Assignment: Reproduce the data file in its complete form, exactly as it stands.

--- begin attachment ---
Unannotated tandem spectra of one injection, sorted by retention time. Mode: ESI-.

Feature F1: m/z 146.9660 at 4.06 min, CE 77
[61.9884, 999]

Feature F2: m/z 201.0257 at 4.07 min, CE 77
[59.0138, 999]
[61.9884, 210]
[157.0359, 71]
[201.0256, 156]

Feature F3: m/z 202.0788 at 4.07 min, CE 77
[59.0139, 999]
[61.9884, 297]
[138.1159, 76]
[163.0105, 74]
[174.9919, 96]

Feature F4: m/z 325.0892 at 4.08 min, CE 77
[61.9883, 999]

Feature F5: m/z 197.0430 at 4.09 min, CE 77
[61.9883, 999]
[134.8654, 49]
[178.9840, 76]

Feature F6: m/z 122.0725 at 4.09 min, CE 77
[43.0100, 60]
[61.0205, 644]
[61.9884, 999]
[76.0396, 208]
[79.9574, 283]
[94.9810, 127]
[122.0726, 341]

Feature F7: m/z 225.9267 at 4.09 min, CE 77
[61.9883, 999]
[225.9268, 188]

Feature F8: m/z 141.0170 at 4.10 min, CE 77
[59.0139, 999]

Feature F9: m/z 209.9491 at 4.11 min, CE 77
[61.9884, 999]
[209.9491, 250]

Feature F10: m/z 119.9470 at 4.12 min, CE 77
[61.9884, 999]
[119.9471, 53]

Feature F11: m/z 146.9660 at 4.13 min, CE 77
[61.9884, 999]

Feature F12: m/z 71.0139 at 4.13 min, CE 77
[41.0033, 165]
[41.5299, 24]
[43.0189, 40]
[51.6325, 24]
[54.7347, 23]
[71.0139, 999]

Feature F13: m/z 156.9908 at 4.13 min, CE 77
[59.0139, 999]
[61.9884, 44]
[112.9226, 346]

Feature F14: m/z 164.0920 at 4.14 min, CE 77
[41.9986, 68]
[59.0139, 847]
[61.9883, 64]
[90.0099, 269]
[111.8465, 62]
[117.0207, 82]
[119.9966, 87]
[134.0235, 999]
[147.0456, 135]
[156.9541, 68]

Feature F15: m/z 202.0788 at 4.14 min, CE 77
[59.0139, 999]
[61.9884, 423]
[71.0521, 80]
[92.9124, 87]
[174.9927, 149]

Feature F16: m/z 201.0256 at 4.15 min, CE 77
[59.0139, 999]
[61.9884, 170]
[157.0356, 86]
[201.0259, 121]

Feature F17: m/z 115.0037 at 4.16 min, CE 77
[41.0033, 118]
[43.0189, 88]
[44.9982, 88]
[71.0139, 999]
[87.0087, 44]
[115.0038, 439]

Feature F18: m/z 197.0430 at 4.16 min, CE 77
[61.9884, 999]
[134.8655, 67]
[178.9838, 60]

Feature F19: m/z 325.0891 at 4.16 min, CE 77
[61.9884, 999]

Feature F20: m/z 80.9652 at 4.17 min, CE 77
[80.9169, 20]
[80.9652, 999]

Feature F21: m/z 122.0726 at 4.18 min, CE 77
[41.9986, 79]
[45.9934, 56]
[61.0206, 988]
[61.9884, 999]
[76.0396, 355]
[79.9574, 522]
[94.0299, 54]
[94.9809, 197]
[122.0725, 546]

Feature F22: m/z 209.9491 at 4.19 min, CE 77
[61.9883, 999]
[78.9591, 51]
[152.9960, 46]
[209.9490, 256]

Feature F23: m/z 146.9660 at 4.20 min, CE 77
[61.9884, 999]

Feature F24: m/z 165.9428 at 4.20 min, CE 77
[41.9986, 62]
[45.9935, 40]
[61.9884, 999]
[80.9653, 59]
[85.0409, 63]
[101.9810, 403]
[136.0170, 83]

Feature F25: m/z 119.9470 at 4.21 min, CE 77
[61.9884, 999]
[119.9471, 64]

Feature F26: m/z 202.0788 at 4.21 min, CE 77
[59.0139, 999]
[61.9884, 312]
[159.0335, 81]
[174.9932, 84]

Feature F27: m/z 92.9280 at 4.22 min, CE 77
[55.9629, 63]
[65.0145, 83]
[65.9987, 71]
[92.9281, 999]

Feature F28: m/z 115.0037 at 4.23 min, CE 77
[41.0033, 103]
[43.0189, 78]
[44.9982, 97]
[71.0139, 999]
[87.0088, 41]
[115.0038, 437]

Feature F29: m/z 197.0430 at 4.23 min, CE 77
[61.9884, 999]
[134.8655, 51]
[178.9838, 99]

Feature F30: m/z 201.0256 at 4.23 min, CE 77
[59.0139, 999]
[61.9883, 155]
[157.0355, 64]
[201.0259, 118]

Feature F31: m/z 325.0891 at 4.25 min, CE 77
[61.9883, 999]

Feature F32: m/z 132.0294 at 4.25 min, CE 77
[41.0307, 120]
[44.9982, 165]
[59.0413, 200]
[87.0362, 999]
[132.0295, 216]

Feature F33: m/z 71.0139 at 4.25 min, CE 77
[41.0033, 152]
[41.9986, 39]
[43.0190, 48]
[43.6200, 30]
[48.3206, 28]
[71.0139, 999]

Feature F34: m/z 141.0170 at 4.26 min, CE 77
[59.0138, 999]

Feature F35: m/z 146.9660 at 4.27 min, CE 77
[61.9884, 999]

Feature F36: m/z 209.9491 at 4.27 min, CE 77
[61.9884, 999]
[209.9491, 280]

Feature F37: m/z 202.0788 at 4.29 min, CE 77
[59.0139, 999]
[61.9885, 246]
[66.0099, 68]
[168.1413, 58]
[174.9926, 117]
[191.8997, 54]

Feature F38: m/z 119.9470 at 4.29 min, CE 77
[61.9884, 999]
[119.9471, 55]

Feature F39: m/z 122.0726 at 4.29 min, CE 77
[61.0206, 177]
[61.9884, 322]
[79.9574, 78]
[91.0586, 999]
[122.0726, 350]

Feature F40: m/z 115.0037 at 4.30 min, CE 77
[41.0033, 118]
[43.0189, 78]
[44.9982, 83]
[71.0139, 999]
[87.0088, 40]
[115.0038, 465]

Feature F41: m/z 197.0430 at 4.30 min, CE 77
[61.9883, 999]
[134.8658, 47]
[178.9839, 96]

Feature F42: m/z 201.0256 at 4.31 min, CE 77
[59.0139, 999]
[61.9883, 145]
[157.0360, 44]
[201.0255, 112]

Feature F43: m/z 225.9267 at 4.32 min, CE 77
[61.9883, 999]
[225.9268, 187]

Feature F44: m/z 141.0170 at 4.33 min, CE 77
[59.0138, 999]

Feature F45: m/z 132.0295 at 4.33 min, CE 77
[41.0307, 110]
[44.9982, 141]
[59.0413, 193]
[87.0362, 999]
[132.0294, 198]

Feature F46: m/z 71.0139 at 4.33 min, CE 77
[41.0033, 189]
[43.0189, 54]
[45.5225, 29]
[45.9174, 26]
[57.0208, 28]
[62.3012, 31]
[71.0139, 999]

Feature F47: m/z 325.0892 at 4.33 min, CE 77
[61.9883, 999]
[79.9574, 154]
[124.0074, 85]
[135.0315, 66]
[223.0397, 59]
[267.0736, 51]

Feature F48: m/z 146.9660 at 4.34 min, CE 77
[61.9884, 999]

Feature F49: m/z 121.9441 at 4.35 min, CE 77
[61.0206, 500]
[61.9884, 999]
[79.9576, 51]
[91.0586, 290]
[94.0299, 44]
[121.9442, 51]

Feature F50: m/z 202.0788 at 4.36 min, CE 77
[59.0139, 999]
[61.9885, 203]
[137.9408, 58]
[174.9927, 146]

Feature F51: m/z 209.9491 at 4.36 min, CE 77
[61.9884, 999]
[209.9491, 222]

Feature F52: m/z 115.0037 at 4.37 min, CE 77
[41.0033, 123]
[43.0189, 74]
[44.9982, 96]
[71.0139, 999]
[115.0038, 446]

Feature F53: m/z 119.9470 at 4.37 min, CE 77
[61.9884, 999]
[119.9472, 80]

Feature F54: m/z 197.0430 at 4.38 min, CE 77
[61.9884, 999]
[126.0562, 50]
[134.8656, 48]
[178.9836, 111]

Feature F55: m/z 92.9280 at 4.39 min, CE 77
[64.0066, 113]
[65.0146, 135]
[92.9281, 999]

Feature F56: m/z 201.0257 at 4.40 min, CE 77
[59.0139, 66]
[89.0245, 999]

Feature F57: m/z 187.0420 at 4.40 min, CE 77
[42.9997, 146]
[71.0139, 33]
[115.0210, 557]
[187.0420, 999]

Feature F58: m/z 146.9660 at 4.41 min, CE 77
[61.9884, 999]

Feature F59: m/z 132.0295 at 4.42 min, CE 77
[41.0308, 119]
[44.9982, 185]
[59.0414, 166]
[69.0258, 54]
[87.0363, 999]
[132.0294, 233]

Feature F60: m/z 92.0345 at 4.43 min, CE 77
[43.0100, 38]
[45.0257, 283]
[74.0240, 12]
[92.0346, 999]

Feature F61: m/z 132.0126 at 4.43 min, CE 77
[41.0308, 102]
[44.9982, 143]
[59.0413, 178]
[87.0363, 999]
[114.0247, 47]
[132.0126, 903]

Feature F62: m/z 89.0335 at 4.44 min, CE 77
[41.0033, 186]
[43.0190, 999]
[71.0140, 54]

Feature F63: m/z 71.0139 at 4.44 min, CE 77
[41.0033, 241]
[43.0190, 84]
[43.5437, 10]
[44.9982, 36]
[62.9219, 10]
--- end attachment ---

Unannotated tandem spectra of one injection, sorted by retention time. Mode: ESI-.

Feature F1: m/z 146.9660 at 4.06 min, CE 77
[61.9884, 999]

Feature F2: m/z 201.0257 at 4.07 min, CE 77
[59.0138, 999]
[61.9884, 210]
[157.0359, 71]
[201.0256, 156]

Feature F3: m/z 202.0788 at 4.07 min, CE 77
[59.0139, 999]
[61.9884, 297]
[138.1159, 76]
[163.0105, 74]
[174.9919, 96]

Feature F4: m/z 325.0892 at 4.08 min, CE 77
[61.9883, 999]

Feature F5: m/z 197.0430 at 4.09 min, CE 77
[61.9883, 999]
[134.8654, 49]
[178.9840, 76]

Feature F6: m/z 122.0725 at 4.09 min, CE 77
[43.0100, 60]
[61.0205, 644]
[61.9884, 999]
[76.0396, 208]
[79.9574, 283]
[94.9810, 127]
[122.0726, 341]

Feature F7: m/z 225.9267 at 4.09 min, CE 77
[61.9883, 999]
[225.9268, 188]

Feature F8: m/z 141.0170 at 4.10 min, CE 77
[59.0139, 999]

Feature F9: m/z 209.9491 at 4.11 min, CE 77
[61.9884, 999]
[209.9491, 250]

Feature F10: m/z 119.9470 at 4.12 min, CE 77
[61.9884, 999]
[119.9471, 53]

Feature F11: m/z 146.9660 at 4.13 min, CE 77
[61.9884, 999]

Feature F12: m/z 71.0139 at 4.13 min, CE 77
[41.0033, 165]
[41.5299, 24]
[43.0189, 40]
[51.6325, 24]
[54.7347, 23]
[71.0139, 999]

Feature F13: m/z 156.9908 at 4.13 min, CE 77
[59.0139, 999]
[61.9884, 44]
[112.9226, 346]

Feature F14: m/z 164.0920 at 4.14 min, CE 77
[41.9986, 68]
[59.0139, 847]
[61.9883, 64]
[90.0099, 269]
[111.8465, 62]
[117.0207, 82]
[119.9966, 87]
[134.0235, 999]
[147.0456, 135]
[156.9541, 68]

Feature F15: m/z 202.0788 at 4.14 min, CE 77
[59.0139, 999]
[61.9884, 423]
[71.0521, 80]
[92.9124, 87]
[174.9927, 149]

Feature F16: m/z 201.0256 at 4.15 min, CE 77
[59.0139, 999]
[61.9884, 170]
[157.0356, 86]
[201.0259, 121]

Feature F17: m/z 115.0037 at 4.16 min, CE 77
[41.0033, 118]
[43.0189, 88]
[44.9982, 88]
[71.0139, 999]
[87.0087, 44]
[115.0038, 439]

Feature F18: m/z 197.0430 at 4.16 min, CE 77
[61.9884, 999]
[134.8655, 67]
[178.9838, 60]

Feature F19: m/z 325.0891 at 4.16 min, CE 77
[61.9884, 999]

Feature F20: m/z 80.9652 at 4.17 min, CE 77
[80.9169, 20]
[80.9652, 999]

Feature F21: m/z 122.0726 at 4.18 min, CE 77
[41.9986, 79]
[45.9934, 56]
[61.0206, 988]
[61.9884, 999]
[76.0396, 355]
[79.9574, 522]
[94.0299, 54]
[94.9809, 197]
[122.0725, 546]

Feature F22: m/z 209.9491 at 4.19 min, CE 77
[61.9883, 999]
[78.9591, 51]
[152.9960, 46]
[209.9490, 256]

Feature F23: m/z 146.9660 at 4.20 min, CE 77
[61.9884, 999]

Feature F24: m/z 165.9428 at 4.20 min, CE 77
[41.9986, 62]
[45.9935, 40]
[61.9884, 999]
[80.9653, 59]
[85.0409, 63]
[101.9810, 403]
[136.0170, 83]

Feature F25: m/z 119.9470 at 4.21 min, CE 77
[61.9884, 999]
[119.9471, 64]

Feature F26: m/z 202.0788 at 4.21 min, CE 77
[59.0139, 999]
[61.9884, 312]
[159.0335, 81]
[174.9932, 84]

Feature F27: m/z 92.9280 at 4.22 min, CE 77
[55.9629, 63]
[65.0145, 83]
[65.9987, 71]
[92.9281, 999]

Feature F28: m/z 115.0037 at 4.23 min, CE 77
[41.0033, 103]
[43.0189, 78]
[44.9982, 97]
[71.0139, 999]
[87.0088, 41]
[115.0038, 437]

Feature F29: m/z 197.0430 at 4.23 min, CE 77
[61.9884, 999]
[134.8655, 51]
[178.9838, 99]

Feature F30: m/z 201.0256 at 4.23 min, CE 77
[59.0139, 999]
[61.9883, 155]
[157.0355, 64]
[201.0259, 118]

Feature F31: m/z 325.0891 at 4.25 min, CE 77
[61.9883, 999]

Feature F32: m/z 132.0294 at 4.25 min, CE 77
[41.0307, 120]
[44.9982, 165]
[59.0413, 200]
[87.0362, 999]
[132.0295, 216]

Feature F33: m/z 71.0139 at 4.25 min, CE 77
[41.0033, 152]
[41.9986, 39]
[43.0190, 48]
[43.6200, 30]
[48.3206, 28]
[71.0139, 999]

Feature F34: m/z 141.0170 at 4.26 min, CE 77
[59.0138, 999]

Feature F35: m/z 146.9660 at 4.27 min, CE 77
[61.9884, 999]

Feature F36: m/z 209.9491 at 4.27 min, CE 77
[61.9884, 999]
[209.9491, 280]

Feature F37: m/z 202.0788 at 4.29 min, CE 77
[59.0139, 999]
[61.9885, 246]
[66.0099, 68]
[168.1413, 58]
[174.9926, 117]
[191.8997, 54]

Feature F38: m/z 119.9470 at 4.29 min, CE 77
[61.9884, 999]
[119.9471, 55]

Feature F39: m/z 122.0726 at 4.29 min, CE 77
[61.0206, 177]
[61.9884, 322]
[79.9574, 78]
[91.0586, 999]
[122.0726, 350]

Feature F40: m/z 115.0037 at 4.30 min, CE 77
[41.0033, 118]
[43.0189, 78]
[44.9982, 83]
[71.0139, 999]
[87.0088, 40]
[115.0038, 465]

Feature F41: m/z 197.0430 at 4.30 min, CE 77
[61.9883, 999]
[134.8658, 47]
[178.9839, 96]

Feature F42: m/z 201.0256 at 4.31 min, CE 77
[59.0139, 999]
[61.9883, 145]
[157.0360, 44]
[201.0255, 112]

Feature F43: m/z 225.9267 at 4.32 min, CE 77
[61.9883, 999]
[225.9268, 187]

Feature F44: m/z 141.0170 at 4.33 min, CE 77
[59.0138, 999]

Feature F45: m/z 132.0295 at 4.33 min, CE 77
[41.0307, 110]
[44.9982, 141]
[59.0413, 193]
[87.0362, 999]
[132.0294, 198]

Feature F46: m/z 71.0139 at 4.33 min, CE 77
[41.0033, 189]
[43.0189, 54]
[45.5225, 29]
[45.9174, 26]
[57.0208, 28]
[62.3012, 31]
[71.0139, 999]

Feature F47: m/z 325.0892 at 4.33 min, CE 77
[61.9883, 999]
[79.9574, 154]
[124.0074, 85]
[135.0315, 66]
[223.0397, 59]
[267.0736, 51]

Feature F48: m/z 146.9660 at 4.34 min, CE 77
[61.9884, 999]

Feature F49: m/z 121.9441 at 4.35 min, CE 77
[61.0206, 500]
[61.9884, 999]
[79.9576, 51]
[91.0586, 290]
[94.0299, 44]
[121.9442, 51]

Feature F50: m/z 202.0788 at 4.36 min, CE 77
[59.0139, 999]
[61.9885, 203]
[137.9408, 58]
[174.9927, 146]

Feature F51: m/z 209.9491 at 4.36 min, CE 77
[61.9884, 999]
[209.9491, 222]

Feature F52: m/z 115.0037 at 4.37 min, CE 77
[41.0033, 123]
[43.0189, 74]
[44.9982, 96]
[71.0139, 999]
[115.0038, 446]

Feature F53: m/z 119.9470 at 4.37 min, CE 77
[61.9884, 999]
[119.9472, 80]

Feature F54: m/z 197.0430 at 4.38 min, CE 77
[61.9884, 999]
[126.0562, 50]
[134.8656, 48]
[178.9836, 111]

Feature F55: m/z 92.9280 at 4.39 min, CE 77
[64.0066, 113]
[65.0146, 135]
[92.9281, 999]

Feature F56: m/z 201.0257 at 4.40 min, CE 77
[59.0139, 66]
[89.0245, 999]

Feature F57: m/z 187.0420 at 4.40 min, CE 77
[42.9997, 146]
[71.0139, 33]
[115.0210, 557]
[187.0420, 999]

Feature F58: m/z 146.9660 at 4.41 min, CE 77
[61.9884, 999]

Feature F59: m/z 132.0295 at 4.42 min, CE 77
[41.0308, 119]
[44.9982, 185]
[59.0414, 166]
[69.0258, 54]
[87.0363, 999]
[132.0294, 233]

Feature F60: m/z 92.0345 at 4.43 min, CE 77
[43.0100, 38]
[45.0257, 283]
[74.0240, 12]
[92.0346, 999]

Feature F61: m/z 132.0126 at 4.43 min, CE 77
[41.0308, 102]
[44.9982, 143]
[59.0413, 178]
[87.0363, 999]
[114.0247, 47]
[132.0126, 903]

Feature F62: m/z 89.0335 at 4.44 min, CE 77
[41.0033, 186]
[43.0190, 999]
[71.0140, 54]

Feature F63: m/z 71.0139 at 4.44 min, CE 77
[41.0033, 241]
[43.0190, 84]
[43.5437, 10]
[44.9982, 36]
[62.9219, 10]